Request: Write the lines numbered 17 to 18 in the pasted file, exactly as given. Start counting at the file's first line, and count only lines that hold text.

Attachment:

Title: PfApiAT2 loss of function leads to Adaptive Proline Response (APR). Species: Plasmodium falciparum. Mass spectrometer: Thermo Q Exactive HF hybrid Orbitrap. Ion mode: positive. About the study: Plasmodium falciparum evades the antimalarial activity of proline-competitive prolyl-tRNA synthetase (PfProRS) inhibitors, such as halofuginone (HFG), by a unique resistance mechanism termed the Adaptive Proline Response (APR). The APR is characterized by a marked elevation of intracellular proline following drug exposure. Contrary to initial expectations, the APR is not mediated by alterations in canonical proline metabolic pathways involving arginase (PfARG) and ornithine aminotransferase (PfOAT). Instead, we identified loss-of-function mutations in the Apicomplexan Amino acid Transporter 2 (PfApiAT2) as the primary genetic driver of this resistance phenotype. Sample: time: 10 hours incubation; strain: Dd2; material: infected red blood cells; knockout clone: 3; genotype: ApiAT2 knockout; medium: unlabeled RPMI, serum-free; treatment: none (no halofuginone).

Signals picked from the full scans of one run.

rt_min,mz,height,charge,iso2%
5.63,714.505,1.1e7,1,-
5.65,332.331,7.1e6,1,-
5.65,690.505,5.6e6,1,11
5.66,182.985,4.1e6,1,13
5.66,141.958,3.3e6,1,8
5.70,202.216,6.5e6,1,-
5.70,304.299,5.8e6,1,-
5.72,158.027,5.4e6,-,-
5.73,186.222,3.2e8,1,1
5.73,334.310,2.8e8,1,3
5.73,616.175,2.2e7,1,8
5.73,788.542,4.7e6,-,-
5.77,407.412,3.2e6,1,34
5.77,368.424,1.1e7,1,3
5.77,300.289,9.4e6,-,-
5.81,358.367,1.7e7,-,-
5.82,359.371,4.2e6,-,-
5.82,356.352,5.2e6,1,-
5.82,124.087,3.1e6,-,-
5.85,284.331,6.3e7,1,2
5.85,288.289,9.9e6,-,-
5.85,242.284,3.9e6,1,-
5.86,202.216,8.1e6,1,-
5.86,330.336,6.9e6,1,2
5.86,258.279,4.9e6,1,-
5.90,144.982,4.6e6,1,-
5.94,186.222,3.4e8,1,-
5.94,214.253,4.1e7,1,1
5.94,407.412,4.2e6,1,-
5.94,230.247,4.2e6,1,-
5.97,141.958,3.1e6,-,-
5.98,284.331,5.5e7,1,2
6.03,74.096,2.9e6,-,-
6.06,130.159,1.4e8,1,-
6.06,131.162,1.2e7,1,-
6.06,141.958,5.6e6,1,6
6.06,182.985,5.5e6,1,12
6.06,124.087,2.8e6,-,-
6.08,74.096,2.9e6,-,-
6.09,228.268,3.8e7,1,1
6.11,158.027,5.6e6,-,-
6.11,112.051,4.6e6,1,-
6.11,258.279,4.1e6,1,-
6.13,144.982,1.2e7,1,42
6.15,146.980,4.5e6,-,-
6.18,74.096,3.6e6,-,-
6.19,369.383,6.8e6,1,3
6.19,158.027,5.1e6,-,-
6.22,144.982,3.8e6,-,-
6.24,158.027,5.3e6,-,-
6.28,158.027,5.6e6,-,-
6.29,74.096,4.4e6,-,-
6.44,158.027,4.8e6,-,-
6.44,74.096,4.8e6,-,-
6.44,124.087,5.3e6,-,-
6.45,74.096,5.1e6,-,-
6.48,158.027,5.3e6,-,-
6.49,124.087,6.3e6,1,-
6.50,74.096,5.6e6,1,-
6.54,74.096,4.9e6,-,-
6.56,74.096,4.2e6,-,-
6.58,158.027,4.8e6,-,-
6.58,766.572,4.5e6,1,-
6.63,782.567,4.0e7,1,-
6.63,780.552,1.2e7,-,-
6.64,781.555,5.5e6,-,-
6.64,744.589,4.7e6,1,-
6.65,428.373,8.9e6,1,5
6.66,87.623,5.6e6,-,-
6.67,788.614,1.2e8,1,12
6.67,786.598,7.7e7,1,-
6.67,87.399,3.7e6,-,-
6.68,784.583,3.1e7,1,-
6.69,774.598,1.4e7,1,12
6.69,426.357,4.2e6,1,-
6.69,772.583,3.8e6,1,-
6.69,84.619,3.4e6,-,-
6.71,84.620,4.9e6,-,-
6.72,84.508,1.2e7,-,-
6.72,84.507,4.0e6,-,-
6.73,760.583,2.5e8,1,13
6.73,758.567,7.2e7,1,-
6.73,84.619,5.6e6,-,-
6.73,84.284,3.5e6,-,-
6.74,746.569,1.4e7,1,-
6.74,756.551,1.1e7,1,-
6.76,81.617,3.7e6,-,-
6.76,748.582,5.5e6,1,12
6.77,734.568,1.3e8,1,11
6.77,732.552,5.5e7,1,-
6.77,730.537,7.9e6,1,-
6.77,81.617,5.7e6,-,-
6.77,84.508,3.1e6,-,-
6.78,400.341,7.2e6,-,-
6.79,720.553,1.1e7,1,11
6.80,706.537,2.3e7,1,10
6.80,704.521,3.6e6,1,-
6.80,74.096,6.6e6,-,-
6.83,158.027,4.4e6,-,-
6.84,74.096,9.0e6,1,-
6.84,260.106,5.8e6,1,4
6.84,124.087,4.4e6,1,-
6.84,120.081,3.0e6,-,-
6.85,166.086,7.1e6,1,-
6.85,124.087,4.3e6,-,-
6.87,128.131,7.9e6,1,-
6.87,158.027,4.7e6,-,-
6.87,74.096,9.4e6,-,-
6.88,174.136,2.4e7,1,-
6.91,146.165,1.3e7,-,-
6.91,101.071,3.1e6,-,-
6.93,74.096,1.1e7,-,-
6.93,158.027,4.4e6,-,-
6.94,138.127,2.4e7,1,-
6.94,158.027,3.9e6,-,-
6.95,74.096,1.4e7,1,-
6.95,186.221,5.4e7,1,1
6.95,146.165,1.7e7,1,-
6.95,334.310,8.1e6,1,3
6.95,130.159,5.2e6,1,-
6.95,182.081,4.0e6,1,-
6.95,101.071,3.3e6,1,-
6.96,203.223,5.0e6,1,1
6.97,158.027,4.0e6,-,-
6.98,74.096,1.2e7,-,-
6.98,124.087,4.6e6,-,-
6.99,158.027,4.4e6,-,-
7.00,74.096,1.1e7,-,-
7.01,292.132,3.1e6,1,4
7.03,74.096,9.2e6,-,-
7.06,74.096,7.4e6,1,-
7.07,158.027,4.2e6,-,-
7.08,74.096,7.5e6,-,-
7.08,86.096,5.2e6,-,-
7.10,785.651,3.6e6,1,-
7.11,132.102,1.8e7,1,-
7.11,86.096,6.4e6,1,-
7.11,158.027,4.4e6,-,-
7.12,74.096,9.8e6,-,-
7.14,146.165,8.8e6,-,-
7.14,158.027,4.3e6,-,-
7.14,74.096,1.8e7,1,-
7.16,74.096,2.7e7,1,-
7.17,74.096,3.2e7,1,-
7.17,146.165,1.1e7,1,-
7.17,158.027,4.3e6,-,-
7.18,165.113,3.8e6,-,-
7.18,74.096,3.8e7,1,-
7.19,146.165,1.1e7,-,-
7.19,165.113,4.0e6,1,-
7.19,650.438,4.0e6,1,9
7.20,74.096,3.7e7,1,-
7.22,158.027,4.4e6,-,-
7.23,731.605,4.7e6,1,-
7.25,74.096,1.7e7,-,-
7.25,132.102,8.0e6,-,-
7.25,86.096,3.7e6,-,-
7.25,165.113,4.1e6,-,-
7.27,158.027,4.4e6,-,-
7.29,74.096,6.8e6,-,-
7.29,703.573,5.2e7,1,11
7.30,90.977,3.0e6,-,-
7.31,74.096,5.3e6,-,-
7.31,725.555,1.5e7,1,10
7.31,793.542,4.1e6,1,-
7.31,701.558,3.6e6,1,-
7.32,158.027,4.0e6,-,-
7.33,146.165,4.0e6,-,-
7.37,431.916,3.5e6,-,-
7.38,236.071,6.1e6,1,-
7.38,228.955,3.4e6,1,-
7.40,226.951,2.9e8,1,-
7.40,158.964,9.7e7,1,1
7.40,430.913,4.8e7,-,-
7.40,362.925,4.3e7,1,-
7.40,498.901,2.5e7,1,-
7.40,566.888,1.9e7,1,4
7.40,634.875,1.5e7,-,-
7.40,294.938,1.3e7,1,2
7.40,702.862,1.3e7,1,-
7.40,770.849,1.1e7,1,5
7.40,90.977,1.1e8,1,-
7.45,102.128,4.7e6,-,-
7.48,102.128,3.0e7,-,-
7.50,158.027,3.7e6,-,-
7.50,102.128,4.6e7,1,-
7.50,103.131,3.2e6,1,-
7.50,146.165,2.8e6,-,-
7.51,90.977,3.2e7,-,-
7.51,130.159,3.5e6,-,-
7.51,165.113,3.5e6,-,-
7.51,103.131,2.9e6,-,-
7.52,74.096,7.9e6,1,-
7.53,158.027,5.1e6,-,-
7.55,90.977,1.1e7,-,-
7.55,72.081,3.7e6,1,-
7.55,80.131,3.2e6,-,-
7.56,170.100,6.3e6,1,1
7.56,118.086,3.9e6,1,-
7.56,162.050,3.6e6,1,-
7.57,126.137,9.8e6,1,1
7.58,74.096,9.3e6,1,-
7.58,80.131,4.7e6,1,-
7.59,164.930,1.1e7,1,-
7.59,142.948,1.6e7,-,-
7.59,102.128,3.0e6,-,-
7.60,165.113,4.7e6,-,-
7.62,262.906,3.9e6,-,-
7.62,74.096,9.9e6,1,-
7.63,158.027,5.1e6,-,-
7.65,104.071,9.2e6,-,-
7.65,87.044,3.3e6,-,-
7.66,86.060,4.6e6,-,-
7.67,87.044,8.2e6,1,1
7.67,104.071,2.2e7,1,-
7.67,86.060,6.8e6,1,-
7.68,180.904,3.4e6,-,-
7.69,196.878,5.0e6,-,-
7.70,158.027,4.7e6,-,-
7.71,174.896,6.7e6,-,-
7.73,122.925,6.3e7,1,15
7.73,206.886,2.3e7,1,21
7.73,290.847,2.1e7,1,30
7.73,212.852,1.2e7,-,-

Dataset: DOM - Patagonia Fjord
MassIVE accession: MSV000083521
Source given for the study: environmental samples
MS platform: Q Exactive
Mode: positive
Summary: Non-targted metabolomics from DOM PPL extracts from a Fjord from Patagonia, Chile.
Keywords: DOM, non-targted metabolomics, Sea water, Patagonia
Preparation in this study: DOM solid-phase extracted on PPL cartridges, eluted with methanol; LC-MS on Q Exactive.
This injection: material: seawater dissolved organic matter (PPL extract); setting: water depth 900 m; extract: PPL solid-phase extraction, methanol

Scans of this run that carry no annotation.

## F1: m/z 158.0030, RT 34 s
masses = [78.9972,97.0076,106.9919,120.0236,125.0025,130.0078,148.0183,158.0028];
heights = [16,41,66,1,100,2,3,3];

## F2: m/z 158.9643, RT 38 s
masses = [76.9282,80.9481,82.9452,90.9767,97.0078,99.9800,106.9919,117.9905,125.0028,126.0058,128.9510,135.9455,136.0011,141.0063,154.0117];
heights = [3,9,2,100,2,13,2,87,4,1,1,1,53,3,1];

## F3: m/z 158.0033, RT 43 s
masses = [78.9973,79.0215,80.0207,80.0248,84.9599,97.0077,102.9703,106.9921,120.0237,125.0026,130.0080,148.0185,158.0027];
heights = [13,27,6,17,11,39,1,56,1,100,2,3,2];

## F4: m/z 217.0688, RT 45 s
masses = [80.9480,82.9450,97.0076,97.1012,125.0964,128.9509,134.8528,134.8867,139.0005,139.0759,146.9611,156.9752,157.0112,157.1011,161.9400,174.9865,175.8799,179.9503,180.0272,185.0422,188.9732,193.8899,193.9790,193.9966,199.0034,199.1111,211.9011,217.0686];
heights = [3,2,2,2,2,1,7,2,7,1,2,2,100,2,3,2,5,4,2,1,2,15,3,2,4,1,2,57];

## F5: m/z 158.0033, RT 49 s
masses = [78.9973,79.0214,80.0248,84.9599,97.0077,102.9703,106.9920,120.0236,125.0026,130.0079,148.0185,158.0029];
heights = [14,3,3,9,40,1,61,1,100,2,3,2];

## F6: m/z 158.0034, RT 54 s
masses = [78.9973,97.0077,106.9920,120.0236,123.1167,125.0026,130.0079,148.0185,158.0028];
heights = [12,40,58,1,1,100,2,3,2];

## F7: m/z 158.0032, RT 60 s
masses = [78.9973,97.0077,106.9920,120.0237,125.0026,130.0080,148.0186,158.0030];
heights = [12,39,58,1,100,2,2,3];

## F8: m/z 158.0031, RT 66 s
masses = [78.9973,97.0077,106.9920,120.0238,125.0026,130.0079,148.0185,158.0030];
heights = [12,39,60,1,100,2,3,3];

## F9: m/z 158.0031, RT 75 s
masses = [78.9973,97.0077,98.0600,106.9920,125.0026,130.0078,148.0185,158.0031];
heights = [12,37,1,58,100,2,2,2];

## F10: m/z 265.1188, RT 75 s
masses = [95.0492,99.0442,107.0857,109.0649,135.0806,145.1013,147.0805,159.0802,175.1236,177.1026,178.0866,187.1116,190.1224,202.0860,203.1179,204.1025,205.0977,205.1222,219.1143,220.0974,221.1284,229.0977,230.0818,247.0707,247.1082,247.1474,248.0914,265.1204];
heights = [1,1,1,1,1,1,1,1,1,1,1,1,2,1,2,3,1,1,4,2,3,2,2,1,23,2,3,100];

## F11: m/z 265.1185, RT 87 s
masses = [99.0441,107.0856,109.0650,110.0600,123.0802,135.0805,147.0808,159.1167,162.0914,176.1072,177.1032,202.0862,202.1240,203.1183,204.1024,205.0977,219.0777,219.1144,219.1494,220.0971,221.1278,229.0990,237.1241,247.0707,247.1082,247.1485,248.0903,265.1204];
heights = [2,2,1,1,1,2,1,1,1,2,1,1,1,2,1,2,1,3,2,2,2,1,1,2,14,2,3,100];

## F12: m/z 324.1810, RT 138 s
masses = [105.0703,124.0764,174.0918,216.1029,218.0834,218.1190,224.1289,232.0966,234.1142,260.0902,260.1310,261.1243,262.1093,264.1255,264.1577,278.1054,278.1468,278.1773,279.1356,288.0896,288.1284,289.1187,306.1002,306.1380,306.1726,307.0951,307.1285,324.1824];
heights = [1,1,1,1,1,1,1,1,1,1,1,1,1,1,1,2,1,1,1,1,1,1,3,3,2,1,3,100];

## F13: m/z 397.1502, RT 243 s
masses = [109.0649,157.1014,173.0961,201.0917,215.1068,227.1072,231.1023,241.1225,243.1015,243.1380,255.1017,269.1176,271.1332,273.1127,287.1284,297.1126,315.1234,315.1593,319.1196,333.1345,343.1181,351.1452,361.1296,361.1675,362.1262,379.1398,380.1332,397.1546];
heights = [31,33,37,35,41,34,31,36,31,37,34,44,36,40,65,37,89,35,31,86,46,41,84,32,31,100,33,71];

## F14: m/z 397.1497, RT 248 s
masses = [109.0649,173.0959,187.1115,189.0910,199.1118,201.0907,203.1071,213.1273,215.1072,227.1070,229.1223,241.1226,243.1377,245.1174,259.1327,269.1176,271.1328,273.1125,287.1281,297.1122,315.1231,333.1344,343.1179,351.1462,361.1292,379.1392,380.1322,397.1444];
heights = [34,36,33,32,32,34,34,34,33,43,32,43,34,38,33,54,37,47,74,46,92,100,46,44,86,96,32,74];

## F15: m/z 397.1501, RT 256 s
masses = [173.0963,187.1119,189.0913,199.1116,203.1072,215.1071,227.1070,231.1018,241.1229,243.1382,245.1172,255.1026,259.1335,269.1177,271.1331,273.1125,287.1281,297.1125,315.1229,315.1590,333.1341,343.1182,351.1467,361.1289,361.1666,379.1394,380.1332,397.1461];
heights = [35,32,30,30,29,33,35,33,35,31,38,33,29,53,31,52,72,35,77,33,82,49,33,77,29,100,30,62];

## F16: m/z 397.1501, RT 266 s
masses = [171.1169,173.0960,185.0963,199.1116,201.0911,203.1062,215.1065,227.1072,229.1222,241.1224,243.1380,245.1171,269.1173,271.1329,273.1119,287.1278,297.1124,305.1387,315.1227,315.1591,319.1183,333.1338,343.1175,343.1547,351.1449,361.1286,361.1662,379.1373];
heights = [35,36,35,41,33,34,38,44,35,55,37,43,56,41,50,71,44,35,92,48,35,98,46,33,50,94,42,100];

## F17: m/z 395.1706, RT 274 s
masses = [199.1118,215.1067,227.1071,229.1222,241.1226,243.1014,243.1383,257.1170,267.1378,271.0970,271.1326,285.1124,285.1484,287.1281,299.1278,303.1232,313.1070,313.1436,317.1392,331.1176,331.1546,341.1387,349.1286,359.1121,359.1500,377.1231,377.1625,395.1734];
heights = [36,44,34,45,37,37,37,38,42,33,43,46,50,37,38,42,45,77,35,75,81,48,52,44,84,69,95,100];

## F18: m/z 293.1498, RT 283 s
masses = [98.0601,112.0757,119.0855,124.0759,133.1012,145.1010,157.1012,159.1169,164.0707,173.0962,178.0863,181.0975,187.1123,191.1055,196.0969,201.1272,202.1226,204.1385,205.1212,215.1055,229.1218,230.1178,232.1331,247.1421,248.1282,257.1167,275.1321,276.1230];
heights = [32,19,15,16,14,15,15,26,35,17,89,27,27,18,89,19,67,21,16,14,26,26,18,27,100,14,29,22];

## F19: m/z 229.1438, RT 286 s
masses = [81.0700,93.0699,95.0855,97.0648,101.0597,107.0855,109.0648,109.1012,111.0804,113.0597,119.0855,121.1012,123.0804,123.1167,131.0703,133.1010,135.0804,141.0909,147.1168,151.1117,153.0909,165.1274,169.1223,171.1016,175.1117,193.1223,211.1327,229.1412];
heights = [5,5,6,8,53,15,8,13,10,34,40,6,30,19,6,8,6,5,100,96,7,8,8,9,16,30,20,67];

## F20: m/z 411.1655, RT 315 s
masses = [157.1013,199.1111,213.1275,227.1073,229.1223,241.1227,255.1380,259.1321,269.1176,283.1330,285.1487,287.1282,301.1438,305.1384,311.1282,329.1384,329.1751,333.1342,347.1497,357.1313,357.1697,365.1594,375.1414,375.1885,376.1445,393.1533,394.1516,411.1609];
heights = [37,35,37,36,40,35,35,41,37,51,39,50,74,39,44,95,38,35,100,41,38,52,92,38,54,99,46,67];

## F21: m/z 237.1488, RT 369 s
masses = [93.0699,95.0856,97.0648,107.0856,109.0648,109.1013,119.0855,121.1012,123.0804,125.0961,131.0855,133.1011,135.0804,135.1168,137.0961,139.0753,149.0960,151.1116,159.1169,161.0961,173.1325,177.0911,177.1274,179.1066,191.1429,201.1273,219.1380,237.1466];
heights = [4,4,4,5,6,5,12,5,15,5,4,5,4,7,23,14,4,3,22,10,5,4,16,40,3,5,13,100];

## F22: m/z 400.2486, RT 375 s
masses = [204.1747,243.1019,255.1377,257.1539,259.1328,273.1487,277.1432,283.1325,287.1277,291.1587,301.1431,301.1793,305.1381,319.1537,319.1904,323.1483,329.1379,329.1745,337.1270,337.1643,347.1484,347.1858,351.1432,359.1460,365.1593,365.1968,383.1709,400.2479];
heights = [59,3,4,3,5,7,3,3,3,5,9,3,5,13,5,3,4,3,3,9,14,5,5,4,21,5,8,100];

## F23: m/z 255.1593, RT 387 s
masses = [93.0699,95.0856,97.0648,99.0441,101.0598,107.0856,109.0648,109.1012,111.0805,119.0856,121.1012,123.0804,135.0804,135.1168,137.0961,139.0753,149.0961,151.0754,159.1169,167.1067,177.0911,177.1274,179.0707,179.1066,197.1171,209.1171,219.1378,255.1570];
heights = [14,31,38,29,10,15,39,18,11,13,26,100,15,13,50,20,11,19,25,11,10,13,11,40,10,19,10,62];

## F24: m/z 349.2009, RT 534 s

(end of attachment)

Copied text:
5.77,368.424,1.1e7,1,3
5.77,300.289,9.4e6,-,-